independent

Thursday 20 June 2019

Hollywood comes to Carlingford

As Carlingford played host to the cast and crew of the american film 'There You'll Find Me' last week, Margaret Roddy talked to producer Ken Carpenter

Locals among the extras on Carlingford
Locals among the extras on Carlingford

Margaret Roddy

It's 70 years since there was such excitement in Carlingford. And that is saying something for a village which claims to be the home of Ireland's last Leprechauns, hosts numerous festivals and is a popular venue for stag and hen parties.

As the cast and crew for the movie 'There You'll Find Me' rolled into the village last week, locals rolled out the red carpet for the production which looks set to put Carlingford on the international map.

The American romantic comedy stars Katherine McNamara from 'Shadowhunters' and Disney Channel star Jedidiah Goodacre as well as 'Derry Girls' star Saoirse-Monica Jackson, and veteran actors Patrick Bergin and Vanessa Redgrave.

Based on a popular novel of the same name by Jenny B Jones, it tells the story of an aspiring yet introverted young American musician Finley who comes to Ireland where she meets Beckett, a famous young movie star who is here filming. Romance blossoms between the unlikely duo as he helps her come to terms with the death of her brother.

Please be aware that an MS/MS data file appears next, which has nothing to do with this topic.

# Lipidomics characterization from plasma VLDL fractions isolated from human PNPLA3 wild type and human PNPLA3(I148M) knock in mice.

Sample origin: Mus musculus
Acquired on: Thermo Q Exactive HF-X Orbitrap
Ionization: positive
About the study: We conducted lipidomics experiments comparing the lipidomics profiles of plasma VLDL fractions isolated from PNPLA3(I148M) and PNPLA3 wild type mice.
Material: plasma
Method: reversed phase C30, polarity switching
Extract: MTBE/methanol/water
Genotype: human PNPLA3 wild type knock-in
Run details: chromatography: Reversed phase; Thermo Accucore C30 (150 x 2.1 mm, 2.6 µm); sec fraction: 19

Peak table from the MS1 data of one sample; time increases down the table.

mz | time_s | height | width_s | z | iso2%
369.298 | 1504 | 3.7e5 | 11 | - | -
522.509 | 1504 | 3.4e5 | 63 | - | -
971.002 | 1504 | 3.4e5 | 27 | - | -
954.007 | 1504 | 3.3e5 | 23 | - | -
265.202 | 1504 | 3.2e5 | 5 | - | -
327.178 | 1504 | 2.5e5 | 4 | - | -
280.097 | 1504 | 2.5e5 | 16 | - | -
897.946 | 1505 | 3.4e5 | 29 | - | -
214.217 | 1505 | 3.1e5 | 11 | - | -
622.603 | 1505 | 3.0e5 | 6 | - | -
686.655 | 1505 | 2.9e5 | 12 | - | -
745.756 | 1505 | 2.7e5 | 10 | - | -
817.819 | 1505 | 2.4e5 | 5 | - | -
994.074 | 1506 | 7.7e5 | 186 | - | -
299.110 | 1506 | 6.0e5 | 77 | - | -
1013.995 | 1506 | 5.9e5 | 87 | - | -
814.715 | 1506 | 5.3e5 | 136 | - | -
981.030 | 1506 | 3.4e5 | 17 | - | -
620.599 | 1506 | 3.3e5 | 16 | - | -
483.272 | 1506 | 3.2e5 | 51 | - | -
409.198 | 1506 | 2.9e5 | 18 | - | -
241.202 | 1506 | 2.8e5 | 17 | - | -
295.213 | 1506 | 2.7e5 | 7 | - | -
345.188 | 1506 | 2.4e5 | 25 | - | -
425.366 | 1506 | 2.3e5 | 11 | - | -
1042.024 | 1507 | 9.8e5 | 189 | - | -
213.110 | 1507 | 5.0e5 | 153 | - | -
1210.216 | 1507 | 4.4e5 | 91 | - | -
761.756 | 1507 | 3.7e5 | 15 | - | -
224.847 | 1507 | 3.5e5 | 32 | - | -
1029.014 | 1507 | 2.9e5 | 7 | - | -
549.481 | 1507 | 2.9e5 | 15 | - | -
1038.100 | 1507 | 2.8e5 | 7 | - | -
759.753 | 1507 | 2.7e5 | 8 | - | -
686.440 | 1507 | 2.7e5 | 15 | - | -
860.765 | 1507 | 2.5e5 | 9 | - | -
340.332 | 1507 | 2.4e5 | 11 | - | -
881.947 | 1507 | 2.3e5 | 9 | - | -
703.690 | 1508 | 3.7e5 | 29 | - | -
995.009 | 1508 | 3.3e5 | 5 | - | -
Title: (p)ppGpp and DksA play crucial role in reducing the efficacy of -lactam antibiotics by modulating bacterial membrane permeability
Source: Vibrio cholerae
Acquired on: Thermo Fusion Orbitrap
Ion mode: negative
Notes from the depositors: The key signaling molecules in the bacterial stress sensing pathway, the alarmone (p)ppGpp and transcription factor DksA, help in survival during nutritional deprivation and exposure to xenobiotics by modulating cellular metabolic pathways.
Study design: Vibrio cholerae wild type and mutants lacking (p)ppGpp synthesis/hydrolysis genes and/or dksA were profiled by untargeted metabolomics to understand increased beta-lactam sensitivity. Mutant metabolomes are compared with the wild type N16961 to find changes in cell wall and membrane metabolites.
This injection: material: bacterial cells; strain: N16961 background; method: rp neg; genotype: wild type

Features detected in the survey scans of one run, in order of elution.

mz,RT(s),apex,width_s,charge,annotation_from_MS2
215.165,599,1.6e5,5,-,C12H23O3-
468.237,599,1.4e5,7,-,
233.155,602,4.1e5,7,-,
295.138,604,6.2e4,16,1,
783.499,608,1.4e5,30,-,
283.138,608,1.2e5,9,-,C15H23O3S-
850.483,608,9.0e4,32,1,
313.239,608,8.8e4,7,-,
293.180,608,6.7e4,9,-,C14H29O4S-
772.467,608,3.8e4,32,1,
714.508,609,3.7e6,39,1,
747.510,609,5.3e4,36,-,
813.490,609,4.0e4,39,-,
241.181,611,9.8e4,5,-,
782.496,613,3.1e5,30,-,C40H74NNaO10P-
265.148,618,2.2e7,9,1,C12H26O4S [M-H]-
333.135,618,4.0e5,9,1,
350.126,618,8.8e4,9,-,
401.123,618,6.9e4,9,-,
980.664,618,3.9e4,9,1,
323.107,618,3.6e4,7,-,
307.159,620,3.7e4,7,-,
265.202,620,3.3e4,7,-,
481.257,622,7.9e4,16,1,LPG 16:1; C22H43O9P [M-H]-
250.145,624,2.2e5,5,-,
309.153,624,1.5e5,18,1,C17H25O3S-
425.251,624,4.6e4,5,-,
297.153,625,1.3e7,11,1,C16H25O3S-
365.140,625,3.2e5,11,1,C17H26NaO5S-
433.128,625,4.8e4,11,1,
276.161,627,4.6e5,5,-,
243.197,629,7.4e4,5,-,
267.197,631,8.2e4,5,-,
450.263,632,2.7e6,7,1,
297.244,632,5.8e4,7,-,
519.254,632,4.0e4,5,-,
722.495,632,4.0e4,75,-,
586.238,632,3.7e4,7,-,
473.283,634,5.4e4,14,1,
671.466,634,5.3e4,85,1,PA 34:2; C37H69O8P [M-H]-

The action takes place in an Irish seaside village and according to producer Ken Carpenter, Carlingford has proven to be the perfect location.

The American producer said he first travelled to Ireland six years ago when he was making a documentary in Belfast and actually visited Carlingford.

'The crew said they wanted to take me to this special little village across the Border and they took me to Carlingford,' he recalled.

'Last summer, the film director Brian Baugh and myself came here on a scouting trip and travelled around Ireland looking for locations for this movie. We looked all over Ireland from the west coast and on our very last day we came to Carlingfrod and immediately we saw it we knew it ticked all the boxes we were looking for,' explained Ken. 'The seed was planted several years ago and it is a dream come true to come back with a movie.'

A lot behind the scenes work goes into the making of any film and Ken said: 'It's been a real pleasure for me to link arms with my Irish producing partner on the movie, Julie Ryan of MK1 Productions. She's put together a great production crew, who have been tremendously professional.'

'Our story is set in Carlingford so when people go to the movie they will see it all taking place there, although we did shoot some interior scenes in Dublin, as well as at the Bord Gais Theatre, the RTE Studios and Drimnagh Castle.'

The cast and crew arrived in Carlingford for shooting on Monday May 27 and, according to Carpenter 'the town has been incredibly helpful'.

'We put a shout out for extras and got a great response. And although it has been quite tough for the extras with the weather, they have been so co-operative.'

One of the key scenes features a village festival and shooting for that took place over three evenings on the pier, which was decked out in festive lights for the occasion.